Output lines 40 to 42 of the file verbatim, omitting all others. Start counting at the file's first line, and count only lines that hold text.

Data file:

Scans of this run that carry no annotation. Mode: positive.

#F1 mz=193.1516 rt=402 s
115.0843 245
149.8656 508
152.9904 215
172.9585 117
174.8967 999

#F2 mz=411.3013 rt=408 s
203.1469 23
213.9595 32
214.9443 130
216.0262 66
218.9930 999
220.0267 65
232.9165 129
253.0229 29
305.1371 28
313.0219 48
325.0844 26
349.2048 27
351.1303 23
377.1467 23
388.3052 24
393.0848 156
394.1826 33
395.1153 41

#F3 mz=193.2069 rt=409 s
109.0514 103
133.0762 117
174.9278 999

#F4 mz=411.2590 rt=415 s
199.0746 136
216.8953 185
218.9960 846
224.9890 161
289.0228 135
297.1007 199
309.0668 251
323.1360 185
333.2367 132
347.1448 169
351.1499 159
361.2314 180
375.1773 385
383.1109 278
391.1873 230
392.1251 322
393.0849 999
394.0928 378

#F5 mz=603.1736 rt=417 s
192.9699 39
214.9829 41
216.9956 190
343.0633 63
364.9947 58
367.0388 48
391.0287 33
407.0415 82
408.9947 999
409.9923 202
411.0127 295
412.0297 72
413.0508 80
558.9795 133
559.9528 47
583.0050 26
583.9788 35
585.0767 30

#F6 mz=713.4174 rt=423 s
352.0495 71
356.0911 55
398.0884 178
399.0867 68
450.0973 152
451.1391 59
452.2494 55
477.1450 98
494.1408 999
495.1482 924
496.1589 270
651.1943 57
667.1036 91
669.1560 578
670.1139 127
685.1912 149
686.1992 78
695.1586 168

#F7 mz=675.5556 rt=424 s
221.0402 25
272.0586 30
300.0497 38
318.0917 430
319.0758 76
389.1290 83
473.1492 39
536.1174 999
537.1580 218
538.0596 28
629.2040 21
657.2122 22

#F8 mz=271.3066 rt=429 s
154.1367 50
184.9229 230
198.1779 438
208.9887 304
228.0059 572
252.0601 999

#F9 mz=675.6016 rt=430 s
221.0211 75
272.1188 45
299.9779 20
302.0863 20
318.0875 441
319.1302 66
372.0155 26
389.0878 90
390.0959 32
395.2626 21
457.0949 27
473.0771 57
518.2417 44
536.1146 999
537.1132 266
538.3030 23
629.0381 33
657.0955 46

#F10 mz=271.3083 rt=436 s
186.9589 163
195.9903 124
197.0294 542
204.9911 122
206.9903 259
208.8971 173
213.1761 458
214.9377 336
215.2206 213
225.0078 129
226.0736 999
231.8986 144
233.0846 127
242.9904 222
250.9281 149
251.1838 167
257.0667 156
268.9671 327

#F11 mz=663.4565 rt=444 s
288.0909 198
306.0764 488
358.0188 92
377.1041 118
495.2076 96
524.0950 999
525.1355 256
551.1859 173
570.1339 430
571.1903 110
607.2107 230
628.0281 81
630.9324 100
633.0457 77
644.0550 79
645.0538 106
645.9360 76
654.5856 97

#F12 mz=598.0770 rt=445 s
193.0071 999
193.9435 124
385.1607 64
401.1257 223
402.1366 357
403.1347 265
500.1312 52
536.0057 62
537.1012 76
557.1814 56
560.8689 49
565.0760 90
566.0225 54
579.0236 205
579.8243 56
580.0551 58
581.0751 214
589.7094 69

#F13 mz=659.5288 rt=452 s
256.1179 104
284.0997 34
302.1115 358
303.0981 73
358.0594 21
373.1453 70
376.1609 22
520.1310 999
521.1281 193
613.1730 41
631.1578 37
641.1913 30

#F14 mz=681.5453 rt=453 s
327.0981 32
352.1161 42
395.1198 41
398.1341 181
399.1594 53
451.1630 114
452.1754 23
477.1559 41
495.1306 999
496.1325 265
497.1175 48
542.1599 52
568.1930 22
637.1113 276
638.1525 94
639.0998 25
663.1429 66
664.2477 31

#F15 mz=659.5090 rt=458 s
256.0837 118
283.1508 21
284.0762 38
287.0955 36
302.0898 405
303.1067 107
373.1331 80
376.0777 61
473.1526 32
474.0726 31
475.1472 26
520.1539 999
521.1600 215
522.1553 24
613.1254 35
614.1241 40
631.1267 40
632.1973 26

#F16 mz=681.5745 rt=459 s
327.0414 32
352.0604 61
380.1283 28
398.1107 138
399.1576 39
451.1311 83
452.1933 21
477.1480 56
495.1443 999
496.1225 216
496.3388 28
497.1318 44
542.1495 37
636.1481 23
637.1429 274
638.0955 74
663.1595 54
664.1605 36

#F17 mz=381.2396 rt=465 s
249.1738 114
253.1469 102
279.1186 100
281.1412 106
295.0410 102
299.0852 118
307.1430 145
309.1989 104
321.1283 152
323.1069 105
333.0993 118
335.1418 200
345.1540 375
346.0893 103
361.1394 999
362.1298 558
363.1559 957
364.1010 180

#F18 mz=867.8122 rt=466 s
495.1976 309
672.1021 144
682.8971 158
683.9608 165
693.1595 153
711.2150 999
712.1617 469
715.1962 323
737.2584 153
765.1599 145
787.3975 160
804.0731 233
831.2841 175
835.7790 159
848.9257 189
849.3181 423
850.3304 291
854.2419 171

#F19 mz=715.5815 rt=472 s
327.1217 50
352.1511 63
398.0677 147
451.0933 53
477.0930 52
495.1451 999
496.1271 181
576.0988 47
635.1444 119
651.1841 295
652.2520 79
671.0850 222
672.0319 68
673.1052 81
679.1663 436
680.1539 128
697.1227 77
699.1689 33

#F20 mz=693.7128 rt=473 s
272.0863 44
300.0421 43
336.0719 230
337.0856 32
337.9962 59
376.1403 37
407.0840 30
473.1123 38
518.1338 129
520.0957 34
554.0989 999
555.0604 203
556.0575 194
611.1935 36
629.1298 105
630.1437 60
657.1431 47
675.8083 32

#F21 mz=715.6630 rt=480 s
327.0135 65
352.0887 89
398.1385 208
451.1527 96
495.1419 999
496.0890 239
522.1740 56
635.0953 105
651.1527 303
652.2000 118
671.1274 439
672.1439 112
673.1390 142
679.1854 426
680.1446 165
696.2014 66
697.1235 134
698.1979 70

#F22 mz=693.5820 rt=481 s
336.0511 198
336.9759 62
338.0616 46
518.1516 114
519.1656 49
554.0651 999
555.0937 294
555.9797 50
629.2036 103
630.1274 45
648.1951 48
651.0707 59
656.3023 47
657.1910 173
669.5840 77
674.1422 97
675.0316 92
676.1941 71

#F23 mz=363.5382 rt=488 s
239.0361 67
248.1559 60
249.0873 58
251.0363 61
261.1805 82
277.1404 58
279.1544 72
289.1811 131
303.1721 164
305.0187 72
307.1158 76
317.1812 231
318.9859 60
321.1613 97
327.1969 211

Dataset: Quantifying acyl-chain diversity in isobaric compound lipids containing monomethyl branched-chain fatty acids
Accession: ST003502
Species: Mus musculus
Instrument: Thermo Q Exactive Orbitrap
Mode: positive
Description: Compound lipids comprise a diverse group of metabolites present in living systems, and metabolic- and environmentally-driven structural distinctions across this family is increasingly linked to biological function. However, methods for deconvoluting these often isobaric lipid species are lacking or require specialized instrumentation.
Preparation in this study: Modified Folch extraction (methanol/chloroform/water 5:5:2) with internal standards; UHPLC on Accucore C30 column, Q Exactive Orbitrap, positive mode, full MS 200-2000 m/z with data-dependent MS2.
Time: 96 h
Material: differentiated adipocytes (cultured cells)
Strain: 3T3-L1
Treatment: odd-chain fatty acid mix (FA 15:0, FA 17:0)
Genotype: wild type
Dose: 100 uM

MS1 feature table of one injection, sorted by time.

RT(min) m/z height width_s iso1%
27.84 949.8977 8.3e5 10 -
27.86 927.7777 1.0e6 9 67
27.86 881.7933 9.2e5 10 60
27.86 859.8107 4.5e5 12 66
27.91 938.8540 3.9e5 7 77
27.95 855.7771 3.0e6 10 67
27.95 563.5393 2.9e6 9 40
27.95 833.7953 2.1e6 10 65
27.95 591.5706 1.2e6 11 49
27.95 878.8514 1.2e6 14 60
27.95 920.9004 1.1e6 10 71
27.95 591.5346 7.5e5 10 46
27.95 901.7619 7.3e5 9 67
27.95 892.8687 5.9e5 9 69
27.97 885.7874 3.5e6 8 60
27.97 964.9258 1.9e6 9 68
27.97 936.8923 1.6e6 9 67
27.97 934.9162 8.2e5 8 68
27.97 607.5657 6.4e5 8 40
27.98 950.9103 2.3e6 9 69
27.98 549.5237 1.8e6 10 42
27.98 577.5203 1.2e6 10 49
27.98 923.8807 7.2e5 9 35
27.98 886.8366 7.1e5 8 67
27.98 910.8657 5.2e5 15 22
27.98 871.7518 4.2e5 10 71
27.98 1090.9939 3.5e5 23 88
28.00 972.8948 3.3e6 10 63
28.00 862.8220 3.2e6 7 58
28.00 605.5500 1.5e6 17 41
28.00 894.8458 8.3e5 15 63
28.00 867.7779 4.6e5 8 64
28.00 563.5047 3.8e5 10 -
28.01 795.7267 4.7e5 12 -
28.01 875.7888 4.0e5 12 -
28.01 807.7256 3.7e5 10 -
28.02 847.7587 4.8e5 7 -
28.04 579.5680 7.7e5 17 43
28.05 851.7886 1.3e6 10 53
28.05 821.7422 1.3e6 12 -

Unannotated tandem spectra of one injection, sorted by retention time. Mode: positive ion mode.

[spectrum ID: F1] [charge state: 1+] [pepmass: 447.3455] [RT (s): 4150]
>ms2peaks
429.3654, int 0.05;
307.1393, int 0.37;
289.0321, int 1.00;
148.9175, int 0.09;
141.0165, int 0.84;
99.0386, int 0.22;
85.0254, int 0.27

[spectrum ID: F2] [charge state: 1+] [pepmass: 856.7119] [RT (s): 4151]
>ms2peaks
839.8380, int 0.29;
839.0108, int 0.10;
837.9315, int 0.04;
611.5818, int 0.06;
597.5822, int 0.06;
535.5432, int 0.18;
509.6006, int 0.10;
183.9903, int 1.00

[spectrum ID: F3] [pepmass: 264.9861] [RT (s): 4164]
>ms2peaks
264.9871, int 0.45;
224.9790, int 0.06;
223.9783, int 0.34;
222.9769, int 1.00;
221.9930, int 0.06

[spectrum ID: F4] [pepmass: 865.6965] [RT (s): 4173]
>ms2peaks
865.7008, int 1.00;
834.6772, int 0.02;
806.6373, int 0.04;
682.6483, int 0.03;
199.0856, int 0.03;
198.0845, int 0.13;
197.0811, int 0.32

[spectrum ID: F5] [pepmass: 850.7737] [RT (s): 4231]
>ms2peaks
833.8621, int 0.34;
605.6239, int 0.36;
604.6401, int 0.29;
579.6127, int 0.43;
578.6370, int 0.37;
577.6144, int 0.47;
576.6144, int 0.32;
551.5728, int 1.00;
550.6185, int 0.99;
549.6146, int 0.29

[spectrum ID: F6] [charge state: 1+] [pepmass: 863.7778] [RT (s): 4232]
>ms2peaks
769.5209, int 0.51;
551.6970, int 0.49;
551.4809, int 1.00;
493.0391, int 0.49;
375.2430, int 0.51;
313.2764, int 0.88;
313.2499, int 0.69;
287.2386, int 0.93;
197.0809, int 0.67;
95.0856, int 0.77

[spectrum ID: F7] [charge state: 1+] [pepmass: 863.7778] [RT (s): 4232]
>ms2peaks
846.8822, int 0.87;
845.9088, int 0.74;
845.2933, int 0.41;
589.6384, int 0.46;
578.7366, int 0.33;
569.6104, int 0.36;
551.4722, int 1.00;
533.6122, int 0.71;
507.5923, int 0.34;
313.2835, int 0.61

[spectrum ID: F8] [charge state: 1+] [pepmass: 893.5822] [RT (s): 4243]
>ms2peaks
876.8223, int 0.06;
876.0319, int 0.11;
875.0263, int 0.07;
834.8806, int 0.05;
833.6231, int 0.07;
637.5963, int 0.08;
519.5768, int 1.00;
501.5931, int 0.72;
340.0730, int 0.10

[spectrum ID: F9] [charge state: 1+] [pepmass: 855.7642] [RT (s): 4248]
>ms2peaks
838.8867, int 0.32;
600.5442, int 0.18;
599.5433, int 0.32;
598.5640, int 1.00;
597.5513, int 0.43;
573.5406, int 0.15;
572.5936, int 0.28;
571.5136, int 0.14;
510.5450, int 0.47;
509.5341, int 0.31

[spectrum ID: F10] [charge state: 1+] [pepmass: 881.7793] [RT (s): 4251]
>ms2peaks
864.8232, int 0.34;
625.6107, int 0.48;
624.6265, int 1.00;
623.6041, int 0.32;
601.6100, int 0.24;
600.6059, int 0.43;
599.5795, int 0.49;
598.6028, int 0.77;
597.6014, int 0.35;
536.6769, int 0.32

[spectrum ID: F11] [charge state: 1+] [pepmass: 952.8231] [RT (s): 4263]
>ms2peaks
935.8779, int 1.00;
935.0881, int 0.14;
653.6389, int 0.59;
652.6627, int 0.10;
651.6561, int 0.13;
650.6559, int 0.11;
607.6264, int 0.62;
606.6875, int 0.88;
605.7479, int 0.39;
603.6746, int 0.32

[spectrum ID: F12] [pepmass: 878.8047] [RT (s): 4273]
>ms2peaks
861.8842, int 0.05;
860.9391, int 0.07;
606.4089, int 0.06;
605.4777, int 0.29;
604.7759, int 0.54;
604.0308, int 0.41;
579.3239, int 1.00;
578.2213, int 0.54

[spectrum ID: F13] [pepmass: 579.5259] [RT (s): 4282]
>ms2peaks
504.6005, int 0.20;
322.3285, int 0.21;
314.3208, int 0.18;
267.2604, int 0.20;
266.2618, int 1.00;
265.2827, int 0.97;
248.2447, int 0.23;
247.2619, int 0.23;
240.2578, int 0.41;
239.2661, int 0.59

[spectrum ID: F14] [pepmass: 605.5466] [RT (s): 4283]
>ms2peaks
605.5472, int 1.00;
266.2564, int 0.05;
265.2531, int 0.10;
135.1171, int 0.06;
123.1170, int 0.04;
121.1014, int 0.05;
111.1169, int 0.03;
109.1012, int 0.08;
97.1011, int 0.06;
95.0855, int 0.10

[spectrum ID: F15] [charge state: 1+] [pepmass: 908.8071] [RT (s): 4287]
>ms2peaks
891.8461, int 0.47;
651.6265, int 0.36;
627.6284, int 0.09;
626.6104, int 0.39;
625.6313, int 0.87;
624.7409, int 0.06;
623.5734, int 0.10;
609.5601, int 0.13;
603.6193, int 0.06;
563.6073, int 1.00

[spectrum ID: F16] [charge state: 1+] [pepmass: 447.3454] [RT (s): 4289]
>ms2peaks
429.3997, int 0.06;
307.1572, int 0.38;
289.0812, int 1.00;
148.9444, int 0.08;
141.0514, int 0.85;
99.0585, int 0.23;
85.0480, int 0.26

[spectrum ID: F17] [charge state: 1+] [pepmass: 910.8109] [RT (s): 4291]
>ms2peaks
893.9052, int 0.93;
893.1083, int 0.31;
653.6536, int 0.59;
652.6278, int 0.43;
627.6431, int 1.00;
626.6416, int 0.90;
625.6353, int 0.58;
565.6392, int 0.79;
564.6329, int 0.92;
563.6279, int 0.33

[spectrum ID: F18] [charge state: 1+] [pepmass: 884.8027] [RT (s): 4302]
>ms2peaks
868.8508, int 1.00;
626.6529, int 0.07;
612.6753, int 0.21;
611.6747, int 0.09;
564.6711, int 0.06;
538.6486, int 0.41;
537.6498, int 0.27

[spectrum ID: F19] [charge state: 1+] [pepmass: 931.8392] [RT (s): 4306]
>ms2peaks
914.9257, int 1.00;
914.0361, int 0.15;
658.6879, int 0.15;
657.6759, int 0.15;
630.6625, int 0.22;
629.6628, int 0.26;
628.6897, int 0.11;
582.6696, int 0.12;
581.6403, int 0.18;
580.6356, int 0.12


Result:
333.2367 132
347.1448 169
351.1499 159